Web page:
Treatment failure in pediatric acute otitis media: How do you define?

Tal Marom, Ofer Gluck, Sharon Ovnat Tamir

Research output: Contribution to journalArticlepeer-review

Abstract

Introduction: Reaching the point of treatment failure in the management of pediatric acute otitis media (AOM) is decision-changing, and is often associated with switching to a broader coverage antibiotic with/without middle ear surgical drainage. Yet, still there is no consensus on the definition of what is treatment failure, which may lead to confusion for clinical decision-making purposes. We sought to review the heterogeneity of treatment failure definitions in AOM. Methods: We searched for relevant English language manuscripts using the following key-words: ['otitis media' (OM) or (AOM)] AND ['treatment failure' or 'failure' or 'response failure' or 'response'] AND 'human' in various electronic databases from 1/1/2005 through 10/31/2020. Results: In the 60 retrieved papers, treatment failure was considered only when antibiotics had been prescribed beforehand, but not when watchful waiting had been adopted. We categorized the manuscripts into 5 major treatment failure definition subgroups, which occasionally overlapped: unimprovement or worsening of symptoms or signs of failure in otoscopy (n = 36), specialist(s) referral or hospital admission (n = 12), changing or adding antibiotic treatment (n = 22), failure to eradicate causative bacteria (n = 7) and failure as perceived by parents (n = 4). Conclusions: We suggest a broader definition of AOM treatment failure including physical examination findings and degree of initial treatment response, which will enable an unbiased, uniform comparison of treatments for pediatric AOM.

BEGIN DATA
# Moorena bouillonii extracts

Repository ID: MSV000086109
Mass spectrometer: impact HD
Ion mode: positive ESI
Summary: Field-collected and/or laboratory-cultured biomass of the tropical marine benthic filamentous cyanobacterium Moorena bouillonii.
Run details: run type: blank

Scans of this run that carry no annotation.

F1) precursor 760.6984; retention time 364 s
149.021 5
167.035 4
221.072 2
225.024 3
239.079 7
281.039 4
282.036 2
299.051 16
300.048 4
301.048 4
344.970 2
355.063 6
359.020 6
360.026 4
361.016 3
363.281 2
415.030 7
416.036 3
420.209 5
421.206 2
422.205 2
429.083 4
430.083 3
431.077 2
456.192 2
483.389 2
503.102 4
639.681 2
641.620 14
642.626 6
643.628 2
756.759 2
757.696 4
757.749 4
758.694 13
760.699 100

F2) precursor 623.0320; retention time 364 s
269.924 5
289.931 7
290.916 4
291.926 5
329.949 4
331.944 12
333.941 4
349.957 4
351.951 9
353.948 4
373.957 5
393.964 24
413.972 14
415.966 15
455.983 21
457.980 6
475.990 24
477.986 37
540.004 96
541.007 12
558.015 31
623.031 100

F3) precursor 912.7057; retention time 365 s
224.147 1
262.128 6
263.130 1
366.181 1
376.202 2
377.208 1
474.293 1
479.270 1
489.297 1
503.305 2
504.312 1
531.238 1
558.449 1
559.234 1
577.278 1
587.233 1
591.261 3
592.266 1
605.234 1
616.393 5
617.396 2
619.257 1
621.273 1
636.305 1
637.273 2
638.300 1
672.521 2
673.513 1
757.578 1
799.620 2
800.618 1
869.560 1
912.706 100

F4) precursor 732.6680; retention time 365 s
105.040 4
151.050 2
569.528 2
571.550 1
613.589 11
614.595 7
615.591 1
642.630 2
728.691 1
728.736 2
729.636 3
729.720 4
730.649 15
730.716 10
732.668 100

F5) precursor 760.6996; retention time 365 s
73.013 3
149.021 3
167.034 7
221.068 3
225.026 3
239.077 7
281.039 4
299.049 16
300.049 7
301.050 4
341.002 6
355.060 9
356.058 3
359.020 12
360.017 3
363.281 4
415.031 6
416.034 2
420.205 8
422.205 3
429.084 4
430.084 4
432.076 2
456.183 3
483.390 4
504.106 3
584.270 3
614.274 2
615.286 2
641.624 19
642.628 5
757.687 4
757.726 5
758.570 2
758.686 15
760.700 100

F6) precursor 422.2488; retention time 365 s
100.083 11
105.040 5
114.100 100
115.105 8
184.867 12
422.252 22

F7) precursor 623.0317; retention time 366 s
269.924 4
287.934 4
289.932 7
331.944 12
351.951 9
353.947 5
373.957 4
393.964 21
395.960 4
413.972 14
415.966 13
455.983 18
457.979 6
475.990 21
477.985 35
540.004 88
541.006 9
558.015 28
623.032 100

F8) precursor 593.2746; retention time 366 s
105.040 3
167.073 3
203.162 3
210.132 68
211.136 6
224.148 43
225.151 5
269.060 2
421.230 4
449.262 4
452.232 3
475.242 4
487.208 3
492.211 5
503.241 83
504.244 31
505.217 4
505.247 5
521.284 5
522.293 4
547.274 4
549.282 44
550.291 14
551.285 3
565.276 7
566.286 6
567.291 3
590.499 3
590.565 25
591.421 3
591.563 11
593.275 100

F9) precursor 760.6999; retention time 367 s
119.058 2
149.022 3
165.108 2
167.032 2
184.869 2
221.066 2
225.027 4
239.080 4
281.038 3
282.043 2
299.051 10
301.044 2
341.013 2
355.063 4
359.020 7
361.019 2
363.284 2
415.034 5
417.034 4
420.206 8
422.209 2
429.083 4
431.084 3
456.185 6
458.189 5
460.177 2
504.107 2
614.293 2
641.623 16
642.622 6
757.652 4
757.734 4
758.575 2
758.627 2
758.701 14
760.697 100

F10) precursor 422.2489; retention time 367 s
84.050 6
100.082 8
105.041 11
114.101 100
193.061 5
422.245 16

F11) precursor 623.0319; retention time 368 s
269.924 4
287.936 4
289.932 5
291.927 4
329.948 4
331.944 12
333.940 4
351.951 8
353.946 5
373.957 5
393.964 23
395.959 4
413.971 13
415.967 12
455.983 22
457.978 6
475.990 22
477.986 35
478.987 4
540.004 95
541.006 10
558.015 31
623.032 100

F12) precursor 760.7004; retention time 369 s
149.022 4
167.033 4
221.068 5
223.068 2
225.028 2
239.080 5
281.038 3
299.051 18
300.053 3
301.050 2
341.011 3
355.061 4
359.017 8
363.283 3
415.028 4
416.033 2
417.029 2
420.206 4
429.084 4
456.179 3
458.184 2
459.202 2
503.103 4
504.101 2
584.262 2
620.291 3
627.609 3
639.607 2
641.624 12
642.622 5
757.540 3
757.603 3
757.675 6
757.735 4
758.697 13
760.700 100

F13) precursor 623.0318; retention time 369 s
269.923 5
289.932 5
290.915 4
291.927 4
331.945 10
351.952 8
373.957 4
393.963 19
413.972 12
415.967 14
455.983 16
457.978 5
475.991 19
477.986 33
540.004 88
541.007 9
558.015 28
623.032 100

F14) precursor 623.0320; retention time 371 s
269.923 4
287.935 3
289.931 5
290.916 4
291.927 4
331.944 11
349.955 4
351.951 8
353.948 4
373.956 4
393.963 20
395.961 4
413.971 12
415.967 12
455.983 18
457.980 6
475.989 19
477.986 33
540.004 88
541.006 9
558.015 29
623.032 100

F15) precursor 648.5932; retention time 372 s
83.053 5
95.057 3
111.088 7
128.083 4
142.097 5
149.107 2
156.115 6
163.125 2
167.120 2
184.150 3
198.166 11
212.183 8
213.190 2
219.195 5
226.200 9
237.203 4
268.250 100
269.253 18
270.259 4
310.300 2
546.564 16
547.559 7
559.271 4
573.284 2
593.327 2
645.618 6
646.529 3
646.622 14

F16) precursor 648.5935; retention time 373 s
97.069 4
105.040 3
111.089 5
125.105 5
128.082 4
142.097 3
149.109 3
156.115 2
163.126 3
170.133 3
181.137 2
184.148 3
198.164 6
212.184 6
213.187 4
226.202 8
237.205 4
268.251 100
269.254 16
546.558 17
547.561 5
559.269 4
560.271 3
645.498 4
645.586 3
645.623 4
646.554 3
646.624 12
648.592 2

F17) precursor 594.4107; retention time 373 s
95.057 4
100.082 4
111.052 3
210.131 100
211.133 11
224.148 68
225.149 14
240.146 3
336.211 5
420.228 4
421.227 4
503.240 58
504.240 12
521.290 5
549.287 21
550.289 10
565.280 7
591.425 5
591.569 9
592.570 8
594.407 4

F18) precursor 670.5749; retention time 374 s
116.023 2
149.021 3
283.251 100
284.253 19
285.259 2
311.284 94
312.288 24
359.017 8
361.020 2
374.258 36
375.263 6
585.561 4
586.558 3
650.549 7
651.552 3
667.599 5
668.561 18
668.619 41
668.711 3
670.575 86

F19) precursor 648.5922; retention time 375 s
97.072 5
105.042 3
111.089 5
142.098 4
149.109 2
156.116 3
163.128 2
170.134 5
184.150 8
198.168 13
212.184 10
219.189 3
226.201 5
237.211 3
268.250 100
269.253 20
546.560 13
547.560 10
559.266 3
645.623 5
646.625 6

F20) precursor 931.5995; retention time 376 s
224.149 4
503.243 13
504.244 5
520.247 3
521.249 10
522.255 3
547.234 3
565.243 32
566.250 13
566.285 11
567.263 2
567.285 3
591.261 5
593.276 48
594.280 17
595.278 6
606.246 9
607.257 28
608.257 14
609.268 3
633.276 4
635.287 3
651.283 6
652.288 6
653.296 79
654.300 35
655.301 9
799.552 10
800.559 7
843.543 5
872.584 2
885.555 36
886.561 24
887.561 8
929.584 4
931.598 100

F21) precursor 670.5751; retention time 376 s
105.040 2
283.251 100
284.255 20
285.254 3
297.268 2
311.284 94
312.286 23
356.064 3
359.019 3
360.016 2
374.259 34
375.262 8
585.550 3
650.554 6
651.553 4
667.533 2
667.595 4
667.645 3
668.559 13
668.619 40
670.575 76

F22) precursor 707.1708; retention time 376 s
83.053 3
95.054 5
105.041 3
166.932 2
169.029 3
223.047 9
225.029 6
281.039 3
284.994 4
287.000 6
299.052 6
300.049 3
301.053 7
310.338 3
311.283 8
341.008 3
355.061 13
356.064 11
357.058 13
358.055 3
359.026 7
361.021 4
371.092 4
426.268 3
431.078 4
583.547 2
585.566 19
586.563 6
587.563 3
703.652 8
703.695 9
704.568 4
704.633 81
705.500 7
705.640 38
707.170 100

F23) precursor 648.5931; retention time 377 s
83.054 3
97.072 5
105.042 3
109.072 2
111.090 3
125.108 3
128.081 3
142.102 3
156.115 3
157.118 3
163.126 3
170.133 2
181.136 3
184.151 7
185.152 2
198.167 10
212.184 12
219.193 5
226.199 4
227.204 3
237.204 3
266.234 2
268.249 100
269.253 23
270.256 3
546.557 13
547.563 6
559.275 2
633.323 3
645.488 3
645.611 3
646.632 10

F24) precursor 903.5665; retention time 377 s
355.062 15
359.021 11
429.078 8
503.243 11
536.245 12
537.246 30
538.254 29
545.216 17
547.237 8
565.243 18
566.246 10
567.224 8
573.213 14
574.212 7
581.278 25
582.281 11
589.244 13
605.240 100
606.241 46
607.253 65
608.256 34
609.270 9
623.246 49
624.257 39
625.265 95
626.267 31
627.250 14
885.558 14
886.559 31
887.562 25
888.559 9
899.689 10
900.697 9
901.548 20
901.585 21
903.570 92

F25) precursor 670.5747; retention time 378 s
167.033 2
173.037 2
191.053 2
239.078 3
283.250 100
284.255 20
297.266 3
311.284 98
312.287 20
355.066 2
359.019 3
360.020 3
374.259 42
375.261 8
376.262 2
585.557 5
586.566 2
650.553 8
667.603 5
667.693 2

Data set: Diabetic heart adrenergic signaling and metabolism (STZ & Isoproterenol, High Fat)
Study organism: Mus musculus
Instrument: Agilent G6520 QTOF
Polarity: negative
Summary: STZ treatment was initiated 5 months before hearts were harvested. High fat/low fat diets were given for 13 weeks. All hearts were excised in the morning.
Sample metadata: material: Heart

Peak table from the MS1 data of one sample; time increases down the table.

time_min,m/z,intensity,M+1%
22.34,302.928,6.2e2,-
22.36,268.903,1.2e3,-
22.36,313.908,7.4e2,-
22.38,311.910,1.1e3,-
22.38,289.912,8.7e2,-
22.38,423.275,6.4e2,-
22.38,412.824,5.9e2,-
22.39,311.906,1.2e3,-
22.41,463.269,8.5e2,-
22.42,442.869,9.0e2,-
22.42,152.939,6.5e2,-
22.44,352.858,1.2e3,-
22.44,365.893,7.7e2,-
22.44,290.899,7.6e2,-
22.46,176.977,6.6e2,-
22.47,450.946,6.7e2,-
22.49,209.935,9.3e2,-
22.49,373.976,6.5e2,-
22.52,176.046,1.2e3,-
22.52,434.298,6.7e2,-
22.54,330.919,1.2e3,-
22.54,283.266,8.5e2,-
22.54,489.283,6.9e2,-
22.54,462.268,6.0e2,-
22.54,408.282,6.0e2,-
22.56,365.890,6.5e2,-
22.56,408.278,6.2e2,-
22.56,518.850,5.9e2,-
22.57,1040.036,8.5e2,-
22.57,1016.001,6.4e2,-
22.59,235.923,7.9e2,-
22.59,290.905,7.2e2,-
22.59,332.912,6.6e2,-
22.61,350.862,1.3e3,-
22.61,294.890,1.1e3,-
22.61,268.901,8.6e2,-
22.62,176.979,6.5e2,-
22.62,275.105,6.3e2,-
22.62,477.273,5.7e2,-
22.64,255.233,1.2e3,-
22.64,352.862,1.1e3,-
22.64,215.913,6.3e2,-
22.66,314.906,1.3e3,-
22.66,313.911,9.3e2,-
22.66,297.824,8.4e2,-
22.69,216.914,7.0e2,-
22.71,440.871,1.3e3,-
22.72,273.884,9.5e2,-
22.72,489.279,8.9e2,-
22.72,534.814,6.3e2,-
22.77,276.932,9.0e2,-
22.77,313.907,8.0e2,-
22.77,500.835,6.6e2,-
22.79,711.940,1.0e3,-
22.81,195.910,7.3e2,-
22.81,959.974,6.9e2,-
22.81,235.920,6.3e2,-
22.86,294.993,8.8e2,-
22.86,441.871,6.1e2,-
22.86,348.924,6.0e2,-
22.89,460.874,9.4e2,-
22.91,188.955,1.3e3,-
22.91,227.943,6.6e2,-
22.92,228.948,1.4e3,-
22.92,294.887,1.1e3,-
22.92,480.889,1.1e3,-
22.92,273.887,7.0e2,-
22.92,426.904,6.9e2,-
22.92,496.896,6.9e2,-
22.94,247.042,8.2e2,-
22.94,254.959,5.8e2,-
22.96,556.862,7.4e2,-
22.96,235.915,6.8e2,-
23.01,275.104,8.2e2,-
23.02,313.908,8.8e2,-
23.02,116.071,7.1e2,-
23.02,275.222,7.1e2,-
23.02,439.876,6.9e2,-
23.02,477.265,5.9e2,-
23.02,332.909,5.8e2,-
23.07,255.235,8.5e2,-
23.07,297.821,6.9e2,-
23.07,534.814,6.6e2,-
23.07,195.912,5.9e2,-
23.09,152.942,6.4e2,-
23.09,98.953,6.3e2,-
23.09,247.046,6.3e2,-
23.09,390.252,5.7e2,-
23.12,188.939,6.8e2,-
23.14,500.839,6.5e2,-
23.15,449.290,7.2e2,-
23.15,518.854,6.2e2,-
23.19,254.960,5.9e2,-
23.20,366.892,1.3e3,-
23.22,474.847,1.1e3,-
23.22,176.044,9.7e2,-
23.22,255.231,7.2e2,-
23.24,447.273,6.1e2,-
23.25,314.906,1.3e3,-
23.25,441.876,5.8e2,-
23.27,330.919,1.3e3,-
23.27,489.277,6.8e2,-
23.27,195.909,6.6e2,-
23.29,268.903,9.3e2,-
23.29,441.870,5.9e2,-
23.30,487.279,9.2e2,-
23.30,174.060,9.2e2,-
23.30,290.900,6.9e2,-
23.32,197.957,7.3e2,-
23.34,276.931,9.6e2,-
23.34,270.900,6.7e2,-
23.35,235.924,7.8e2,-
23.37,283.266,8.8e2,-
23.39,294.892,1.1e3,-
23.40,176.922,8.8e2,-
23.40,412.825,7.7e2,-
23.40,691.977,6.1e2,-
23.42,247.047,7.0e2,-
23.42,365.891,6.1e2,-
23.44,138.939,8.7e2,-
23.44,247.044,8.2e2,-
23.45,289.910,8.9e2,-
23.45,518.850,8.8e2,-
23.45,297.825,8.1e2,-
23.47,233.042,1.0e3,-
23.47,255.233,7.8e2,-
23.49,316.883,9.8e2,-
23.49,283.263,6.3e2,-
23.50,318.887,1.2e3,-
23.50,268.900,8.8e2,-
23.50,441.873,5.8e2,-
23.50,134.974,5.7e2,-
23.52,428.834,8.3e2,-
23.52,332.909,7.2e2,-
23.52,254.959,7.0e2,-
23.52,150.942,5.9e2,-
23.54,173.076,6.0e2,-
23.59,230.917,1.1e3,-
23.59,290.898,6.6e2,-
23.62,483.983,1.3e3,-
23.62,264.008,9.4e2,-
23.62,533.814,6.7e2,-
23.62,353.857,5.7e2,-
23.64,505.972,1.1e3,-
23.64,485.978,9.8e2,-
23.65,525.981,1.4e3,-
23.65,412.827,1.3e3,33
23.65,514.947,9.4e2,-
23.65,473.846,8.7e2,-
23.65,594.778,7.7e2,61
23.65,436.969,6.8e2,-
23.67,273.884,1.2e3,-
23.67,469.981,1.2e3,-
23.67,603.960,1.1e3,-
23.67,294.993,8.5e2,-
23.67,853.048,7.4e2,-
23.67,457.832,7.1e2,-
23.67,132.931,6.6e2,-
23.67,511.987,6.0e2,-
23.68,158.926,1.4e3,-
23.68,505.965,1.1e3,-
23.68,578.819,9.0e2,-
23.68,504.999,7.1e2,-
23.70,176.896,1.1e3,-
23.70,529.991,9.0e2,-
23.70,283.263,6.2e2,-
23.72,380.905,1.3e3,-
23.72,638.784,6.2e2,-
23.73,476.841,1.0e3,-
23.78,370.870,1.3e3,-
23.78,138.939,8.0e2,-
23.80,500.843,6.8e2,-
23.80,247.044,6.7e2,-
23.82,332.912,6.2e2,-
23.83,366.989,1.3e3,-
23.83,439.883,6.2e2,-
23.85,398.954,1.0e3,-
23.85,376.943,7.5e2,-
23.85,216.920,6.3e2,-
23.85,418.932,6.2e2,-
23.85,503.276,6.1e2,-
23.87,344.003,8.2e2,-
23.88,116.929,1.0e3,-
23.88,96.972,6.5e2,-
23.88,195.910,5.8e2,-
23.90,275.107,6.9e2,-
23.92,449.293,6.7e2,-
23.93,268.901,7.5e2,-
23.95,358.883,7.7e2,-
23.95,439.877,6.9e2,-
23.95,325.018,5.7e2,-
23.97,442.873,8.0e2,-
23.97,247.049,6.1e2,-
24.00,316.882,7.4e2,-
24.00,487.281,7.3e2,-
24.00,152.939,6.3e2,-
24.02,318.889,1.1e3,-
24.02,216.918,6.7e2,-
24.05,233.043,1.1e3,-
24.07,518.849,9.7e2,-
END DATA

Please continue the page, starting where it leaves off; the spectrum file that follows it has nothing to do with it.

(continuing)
Original languageEnglish
Article number110888
JournalInternational Journal of Pediatric Otorhinolaryngology
Volume150
DOIs
StatePublished - 1 Nov 2021

Keywords

  • Acute otitis media
  • Antibiotics
  • Guidelines
  • Myringotomy
  • Treatment failure

ASJC Scopus subject areas

  • Pediatrics, Perinatology, and Child Health
  • Otorhinolaryngology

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